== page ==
Sudhir Chaudhary’s DNA on Zee News on Tuesday. The map shows ‘Palestine’ but in Africa.
News Nation also used the Shaheen Bagh ploy, but there were more disturbing things in their segment. Their show started by flashing pictures of Muslims. The anchor asked: “Are there corona bombs in your neighbourhood?”
The man who told News18 India that the cluster case was a result of “enmity” with Modi found space on News Nation too. Here, he went even further, comparing the case with suicide bombing and terrorism. The anchor’s running commentary asked if the Jamaat’s “corona bombs” were “treasonous”.
News Nation’s primetime show on Tuesday.
On Republic Bharat, Arnab Goswami into a spiel accompanied by repeating visuals of Muslims in Nizamuddin. “Is this being done deliberately? Is this a conspiracy to turn Delhi to Italy?” he asked. The show claimed the whole nation was paying for one mistake, and that the entire process had begun at Shaheen Bagh.
A good portion of the remaining show, which stretched over 45 minutes, had Goswami shouting at Jamaat members, including once when he asked them if they were part of India or a separate nation altogether.
Navin Kohli, a BJP spokesperson who joined the show as a panelist, pursued Republic’s line of questioning (or vice versa). “Is this a conspiracy? What is the source of funding?” Kohli asked.
The primetime debate on Republic Bharat on Tuesday.
On Republic TV, Goswami said, “We have seen people die in traffic jams because of Shaheen Bagh and now Tablighi is spreading coronavirus deliberately in India”.
No one died in traffic jams because of the Shaheen Bagh protest.
BJP IT cell chief Amit Malviya, probably sleepless after witnessing Goswami beat him at his own game, tweeted around 2 am. He grouped the cluster case with the anti-CAA protests and called it an “Islamic insurrection of sorts”. “It needs a fix!” he declared.
The central and state governments will not walk into our newsrooms and present the shortcomings of their pandemic strategy. The shortcomings will have to be revealed through questions and investigations by the media.
The negligence involved in the Tablighi Jamaat congregation could have been avoided had Delhi’s government and police gone beyond cramming bureaucratic decrees down the throats of their citizens. The Aam Aadmi Party government issued two orders between March 13 and March 16. The first was a vaguely worded 50-word order prohibiting “sports gathering/conferences/seminars” with over 200 people.
The second order came on March 16, a day after the congregation ended. It banned all social, political, religious and academic gatherings with more than 50 people. It also ordered the closing of gyms, clubs and spas.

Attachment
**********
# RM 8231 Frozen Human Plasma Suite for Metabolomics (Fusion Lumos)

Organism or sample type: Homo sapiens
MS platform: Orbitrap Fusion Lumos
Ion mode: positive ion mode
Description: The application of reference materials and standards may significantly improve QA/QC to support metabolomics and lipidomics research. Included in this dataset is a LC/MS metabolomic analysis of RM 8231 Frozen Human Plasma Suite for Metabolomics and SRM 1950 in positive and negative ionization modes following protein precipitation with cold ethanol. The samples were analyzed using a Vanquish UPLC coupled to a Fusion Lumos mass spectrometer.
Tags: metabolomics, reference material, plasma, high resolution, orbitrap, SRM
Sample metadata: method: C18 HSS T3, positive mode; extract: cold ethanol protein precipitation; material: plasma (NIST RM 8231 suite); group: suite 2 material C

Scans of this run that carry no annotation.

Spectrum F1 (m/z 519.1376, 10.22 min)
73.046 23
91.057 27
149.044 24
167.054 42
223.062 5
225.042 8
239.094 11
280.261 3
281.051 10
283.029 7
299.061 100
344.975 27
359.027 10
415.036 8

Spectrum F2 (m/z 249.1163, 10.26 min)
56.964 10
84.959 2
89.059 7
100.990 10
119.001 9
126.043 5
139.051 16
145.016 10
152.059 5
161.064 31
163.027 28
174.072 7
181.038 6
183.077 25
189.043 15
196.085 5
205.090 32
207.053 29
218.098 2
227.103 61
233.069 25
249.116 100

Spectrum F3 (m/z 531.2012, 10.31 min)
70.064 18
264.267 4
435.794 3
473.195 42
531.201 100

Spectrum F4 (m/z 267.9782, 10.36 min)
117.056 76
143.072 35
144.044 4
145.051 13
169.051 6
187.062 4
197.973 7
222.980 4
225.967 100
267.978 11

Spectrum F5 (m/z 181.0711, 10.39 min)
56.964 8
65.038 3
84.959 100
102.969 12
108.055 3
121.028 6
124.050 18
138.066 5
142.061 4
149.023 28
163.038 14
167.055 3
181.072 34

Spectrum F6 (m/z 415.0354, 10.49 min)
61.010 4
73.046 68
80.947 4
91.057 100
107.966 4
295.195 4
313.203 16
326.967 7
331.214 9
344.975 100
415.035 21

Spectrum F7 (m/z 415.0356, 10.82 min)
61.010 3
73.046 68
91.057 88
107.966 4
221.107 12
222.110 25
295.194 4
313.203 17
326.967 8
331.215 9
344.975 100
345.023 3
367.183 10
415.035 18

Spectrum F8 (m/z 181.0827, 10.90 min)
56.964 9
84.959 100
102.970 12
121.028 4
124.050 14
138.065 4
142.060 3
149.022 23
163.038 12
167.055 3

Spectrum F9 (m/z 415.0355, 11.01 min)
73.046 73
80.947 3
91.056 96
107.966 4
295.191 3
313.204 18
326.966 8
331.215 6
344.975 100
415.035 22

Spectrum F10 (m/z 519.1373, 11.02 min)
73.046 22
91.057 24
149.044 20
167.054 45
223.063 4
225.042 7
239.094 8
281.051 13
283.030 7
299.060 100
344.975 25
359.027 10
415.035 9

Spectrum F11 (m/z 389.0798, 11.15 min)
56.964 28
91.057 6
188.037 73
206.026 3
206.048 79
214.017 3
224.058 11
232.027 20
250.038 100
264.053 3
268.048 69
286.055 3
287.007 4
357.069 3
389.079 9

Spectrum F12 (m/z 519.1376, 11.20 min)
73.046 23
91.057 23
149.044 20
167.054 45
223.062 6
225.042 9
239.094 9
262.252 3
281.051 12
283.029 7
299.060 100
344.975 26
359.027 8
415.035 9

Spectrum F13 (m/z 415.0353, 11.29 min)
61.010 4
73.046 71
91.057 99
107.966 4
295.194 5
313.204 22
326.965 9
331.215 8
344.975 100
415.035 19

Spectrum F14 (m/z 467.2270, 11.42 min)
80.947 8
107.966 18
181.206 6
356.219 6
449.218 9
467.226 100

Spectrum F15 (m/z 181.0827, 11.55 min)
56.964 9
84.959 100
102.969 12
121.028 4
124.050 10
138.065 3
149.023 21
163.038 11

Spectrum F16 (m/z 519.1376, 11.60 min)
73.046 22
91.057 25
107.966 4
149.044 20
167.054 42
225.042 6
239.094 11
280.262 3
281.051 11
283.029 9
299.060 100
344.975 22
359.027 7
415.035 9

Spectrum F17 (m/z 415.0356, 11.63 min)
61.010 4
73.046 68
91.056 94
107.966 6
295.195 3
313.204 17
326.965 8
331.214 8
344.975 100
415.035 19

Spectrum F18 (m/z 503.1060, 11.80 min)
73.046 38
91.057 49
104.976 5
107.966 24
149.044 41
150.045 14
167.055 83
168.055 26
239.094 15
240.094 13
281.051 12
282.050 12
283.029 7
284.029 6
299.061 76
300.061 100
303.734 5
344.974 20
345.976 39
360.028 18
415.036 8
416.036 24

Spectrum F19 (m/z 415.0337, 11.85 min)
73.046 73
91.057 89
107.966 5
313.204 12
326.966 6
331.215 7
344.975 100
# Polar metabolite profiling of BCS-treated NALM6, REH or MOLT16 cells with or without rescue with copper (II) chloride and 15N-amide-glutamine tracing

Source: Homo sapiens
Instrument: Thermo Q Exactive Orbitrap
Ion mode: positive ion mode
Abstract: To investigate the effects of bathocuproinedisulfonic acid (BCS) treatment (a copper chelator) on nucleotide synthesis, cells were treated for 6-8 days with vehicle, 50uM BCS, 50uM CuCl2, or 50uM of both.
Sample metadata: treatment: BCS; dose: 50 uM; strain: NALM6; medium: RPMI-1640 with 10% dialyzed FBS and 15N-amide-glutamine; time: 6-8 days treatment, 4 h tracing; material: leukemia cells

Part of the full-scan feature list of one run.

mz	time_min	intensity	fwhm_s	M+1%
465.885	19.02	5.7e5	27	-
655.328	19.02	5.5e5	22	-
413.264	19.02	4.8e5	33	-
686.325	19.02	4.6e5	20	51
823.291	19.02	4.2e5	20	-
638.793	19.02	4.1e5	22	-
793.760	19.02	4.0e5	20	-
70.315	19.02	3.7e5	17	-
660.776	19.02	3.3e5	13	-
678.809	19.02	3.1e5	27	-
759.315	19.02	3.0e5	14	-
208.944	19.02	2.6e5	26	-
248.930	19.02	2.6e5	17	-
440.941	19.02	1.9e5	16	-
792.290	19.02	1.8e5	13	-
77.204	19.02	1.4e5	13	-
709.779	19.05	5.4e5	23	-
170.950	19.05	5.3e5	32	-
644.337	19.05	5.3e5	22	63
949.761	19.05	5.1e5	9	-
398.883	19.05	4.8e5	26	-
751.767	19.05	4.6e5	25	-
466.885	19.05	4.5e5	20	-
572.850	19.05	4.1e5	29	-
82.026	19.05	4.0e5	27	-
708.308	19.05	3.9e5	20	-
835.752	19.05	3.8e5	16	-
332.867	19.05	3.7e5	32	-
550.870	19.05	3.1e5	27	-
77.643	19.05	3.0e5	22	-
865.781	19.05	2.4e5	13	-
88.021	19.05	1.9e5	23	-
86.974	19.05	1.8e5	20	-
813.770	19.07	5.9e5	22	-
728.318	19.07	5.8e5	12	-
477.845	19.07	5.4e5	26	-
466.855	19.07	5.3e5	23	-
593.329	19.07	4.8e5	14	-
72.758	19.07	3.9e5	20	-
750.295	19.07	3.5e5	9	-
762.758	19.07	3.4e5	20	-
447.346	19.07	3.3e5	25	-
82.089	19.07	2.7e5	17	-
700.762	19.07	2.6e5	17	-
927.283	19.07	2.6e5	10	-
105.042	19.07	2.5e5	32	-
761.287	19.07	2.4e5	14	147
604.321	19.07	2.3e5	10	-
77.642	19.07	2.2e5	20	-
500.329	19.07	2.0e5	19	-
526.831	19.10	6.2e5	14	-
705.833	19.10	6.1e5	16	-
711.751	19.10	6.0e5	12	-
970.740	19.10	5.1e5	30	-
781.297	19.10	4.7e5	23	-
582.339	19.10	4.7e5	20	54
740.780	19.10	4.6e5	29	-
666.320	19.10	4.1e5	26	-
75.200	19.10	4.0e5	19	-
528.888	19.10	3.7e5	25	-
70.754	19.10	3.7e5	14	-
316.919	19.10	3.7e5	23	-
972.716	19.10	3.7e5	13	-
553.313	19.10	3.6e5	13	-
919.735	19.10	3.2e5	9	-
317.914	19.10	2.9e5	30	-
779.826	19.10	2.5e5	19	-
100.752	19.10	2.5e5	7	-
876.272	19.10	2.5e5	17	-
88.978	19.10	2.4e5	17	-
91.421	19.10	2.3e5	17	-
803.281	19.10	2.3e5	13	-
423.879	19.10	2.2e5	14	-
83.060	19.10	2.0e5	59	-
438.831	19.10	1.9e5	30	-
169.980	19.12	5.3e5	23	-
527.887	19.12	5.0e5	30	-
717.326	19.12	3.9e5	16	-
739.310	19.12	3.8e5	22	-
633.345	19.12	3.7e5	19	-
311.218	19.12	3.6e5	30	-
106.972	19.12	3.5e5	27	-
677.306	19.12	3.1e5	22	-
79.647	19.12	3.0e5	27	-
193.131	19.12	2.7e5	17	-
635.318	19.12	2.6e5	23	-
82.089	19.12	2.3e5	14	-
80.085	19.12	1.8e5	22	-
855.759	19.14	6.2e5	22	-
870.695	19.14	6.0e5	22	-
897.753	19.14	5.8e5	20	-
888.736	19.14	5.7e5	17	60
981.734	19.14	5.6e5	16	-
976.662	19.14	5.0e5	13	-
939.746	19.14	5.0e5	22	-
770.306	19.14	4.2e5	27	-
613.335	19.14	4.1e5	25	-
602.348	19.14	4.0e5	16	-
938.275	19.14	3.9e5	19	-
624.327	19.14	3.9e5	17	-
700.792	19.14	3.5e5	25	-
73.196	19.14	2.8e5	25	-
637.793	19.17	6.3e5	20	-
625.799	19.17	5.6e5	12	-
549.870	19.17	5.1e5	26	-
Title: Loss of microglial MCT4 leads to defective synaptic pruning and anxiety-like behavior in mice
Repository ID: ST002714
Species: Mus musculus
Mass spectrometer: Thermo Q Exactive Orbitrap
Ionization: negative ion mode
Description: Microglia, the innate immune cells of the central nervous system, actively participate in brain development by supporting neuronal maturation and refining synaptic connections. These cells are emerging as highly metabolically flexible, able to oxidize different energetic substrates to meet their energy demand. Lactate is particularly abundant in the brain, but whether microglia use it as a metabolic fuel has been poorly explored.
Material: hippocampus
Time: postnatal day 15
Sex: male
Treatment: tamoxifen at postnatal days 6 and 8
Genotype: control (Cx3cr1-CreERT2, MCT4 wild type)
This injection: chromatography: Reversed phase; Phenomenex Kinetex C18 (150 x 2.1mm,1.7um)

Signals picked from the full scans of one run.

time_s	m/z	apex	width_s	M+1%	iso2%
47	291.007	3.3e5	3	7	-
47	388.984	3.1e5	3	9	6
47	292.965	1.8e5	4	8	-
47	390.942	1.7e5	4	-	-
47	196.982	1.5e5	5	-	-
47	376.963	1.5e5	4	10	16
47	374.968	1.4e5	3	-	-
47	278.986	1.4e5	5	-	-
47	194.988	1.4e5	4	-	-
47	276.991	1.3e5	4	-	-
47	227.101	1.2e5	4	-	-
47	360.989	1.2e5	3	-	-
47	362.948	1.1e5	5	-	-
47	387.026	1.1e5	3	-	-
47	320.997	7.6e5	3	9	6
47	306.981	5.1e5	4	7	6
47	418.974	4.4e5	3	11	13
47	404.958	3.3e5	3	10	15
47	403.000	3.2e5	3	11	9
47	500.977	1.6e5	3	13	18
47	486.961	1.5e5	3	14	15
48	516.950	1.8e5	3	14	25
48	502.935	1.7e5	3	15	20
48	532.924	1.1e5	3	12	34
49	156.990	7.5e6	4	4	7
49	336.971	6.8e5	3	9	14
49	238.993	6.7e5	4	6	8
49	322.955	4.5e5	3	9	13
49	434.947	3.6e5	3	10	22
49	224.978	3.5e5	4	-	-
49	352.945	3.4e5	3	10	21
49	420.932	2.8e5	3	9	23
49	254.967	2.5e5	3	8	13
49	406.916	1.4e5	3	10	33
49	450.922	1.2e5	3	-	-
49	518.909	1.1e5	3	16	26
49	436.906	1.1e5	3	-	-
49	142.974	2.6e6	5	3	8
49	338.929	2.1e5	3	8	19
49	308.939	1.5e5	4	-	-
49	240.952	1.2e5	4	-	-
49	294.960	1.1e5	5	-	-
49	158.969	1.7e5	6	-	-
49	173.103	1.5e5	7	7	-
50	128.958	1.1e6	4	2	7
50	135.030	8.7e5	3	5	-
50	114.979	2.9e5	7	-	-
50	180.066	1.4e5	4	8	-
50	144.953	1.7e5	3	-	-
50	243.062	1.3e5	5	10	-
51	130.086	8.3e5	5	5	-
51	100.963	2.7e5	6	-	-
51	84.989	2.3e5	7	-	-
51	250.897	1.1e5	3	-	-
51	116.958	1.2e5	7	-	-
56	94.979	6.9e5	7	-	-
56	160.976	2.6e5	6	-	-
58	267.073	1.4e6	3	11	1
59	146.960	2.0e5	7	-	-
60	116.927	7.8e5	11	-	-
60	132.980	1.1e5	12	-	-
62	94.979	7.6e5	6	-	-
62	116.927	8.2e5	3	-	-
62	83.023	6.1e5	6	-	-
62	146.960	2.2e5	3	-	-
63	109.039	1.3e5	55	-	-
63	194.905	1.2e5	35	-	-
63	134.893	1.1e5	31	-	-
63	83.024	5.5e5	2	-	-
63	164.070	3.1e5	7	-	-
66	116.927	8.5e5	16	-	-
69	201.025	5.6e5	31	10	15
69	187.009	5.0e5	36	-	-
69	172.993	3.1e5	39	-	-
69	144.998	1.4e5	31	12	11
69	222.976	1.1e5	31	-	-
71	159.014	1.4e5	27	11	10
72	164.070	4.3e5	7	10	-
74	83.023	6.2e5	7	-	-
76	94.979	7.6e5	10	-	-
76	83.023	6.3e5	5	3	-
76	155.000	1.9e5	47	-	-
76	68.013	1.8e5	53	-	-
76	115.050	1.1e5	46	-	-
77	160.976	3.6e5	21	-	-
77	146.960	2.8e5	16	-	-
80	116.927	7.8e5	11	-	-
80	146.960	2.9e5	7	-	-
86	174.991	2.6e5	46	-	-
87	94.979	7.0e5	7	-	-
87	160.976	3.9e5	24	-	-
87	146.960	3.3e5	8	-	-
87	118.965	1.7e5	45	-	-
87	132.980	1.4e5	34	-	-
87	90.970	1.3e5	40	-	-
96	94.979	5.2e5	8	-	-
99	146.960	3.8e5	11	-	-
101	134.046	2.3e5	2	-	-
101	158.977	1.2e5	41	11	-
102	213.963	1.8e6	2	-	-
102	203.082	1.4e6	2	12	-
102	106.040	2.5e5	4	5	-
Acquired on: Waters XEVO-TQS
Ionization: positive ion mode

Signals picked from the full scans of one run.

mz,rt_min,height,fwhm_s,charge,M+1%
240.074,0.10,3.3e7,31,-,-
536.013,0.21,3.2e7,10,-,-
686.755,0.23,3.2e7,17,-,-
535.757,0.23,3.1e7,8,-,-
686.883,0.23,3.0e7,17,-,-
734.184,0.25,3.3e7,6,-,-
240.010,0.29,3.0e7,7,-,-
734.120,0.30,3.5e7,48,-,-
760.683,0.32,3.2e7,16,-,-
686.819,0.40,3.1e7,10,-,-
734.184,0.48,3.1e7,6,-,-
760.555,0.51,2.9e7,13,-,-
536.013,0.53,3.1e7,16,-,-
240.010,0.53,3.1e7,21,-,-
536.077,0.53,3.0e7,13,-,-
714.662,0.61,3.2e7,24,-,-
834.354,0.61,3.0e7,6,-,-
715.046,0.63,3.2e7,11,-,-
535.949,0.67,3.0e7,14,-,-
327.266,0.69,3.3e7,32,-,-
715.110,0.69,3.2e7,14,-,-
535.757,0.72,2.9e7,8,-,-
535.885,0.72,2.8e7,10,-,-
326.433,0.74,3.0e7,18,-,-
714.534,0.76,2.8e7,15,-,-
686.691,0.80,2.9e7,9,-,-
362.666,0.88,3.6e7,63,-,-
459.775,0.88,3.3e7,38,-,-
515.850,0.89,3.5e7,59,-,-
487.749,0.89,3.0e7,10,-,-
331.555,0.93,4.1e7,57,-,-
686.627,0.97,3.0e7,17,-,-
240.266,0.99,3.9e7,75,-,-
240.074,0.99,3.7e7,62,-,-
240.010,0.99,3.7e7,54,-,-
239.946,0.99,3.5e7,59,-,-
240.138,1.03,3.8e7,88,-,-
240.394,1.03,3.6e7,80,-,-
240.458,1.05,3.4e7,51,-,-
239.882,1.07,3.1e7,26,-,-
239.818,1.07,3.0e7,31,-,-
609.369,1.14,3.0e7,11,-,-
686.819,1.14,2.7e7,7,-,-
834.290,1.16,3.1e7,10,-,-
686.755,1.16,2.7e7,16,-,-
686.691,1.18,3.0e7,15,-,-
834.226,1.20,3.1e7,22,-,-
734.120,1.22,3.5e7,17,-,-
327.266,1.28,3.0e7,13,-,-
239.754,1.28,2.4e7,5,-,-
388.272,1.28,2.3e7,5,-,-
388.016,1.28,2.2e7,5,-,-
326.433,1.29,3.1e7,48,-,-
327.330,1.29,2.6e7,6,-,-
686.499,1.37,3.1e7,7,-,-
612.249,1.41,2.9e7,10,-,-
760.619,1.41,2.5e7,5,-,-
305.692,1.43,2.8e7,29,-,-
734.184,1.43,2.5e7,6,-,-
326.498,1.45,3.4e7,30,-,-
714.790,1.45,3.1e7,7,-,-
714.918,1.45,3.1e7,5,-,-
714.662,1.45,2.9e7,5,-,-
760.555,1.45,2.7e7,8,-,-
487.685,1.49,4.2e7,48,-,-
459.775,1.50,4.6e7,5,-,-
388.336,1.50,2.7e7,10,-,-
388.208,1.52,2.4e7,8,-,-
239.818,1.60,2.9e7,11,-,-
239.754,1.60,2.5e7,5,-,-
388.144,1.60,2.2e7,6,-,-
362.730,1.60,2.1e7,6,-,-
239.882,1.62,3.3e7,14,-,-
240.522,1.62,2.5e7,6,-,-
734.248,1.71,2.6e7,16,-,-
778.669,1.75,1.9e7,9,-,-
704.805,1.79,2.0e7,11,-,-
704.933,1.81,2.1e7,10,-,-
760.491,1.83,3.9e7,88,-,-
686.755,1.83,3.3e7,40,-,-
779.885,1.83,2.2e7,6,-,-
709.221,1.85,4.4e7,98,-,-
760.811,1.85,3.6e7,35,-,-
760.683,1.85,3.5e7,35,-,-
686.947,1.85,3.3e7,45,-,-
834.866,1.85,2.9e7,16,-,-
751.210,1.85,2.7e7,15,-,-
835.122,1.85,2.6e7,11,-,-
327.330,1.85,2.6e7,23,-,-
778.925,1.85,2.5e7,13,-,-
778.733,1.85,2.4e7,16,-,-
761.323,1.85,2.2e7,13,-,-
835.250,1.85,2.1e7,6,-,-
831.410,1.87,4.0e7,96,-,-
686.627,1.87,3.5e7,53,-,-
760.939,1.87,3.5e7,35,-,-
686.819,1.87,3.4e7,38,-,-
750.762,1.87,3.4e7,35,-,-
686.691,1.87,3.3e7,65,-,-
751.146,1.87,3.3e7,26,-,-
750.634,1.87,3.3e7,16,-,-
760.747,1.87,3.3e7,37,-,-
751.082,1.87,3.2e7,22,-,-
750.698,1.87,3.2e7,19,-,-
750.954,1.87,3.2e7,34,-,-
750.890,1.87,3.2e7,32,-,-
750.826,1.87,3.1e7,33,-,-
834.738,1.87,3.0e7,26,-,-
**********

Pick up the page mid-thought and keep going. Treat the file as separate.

But if the Delhi government took the Jamaat event as seriously as it’s projecting – Chief Minister Arvind Kejriwal called it a “” – then why did its governance reach only as far as the papers and not the streets of Delhi? Organisations such as Tablighi Jamaat did not flout the order because of some larger conspiracy, but because they could get away with organising a big function while the state machinery was missing in action. The local police station and the AAP government did not do anything to deter the thousands who crammed into a dense Delhi neighbourhood.
The Delhi police’s directive to evacuate the mosque came only on March 24. Their public relations officer, Mandeep Singh Randhawa, has claimed that the guilty would be punished.
On Tuesday, the Delhi police released a showing the station house officer of Nizamuddin West police station scolding members of the Jamaat for not evacuating the Markaz mosque. He dismisses them when they pose their problems, and even shouts at one of them for not having the phone number of the sub-divisional magistrate.
A screenshot from the video released by the Delhi police.
But problems like these could be nipped in the bud if the media were in the habit of questioning governments instead of ordinary countrymen.
The Jamaat has offered a that it did not flout the law and tried to evacuate its delegates. They also claimed that the body cooperated with the police.
The Jamaat is right to point out that the lockdown disrupted its evacuation process. The migrant exodus across North India, the street celebrations in Indian cities after the janta curfew, and the bustling vegetable markets in metropolitan centres emanate from a common error: blaring decrees that are either ill-conceived or not enforced.
With inputs from Jigyasa Agarwal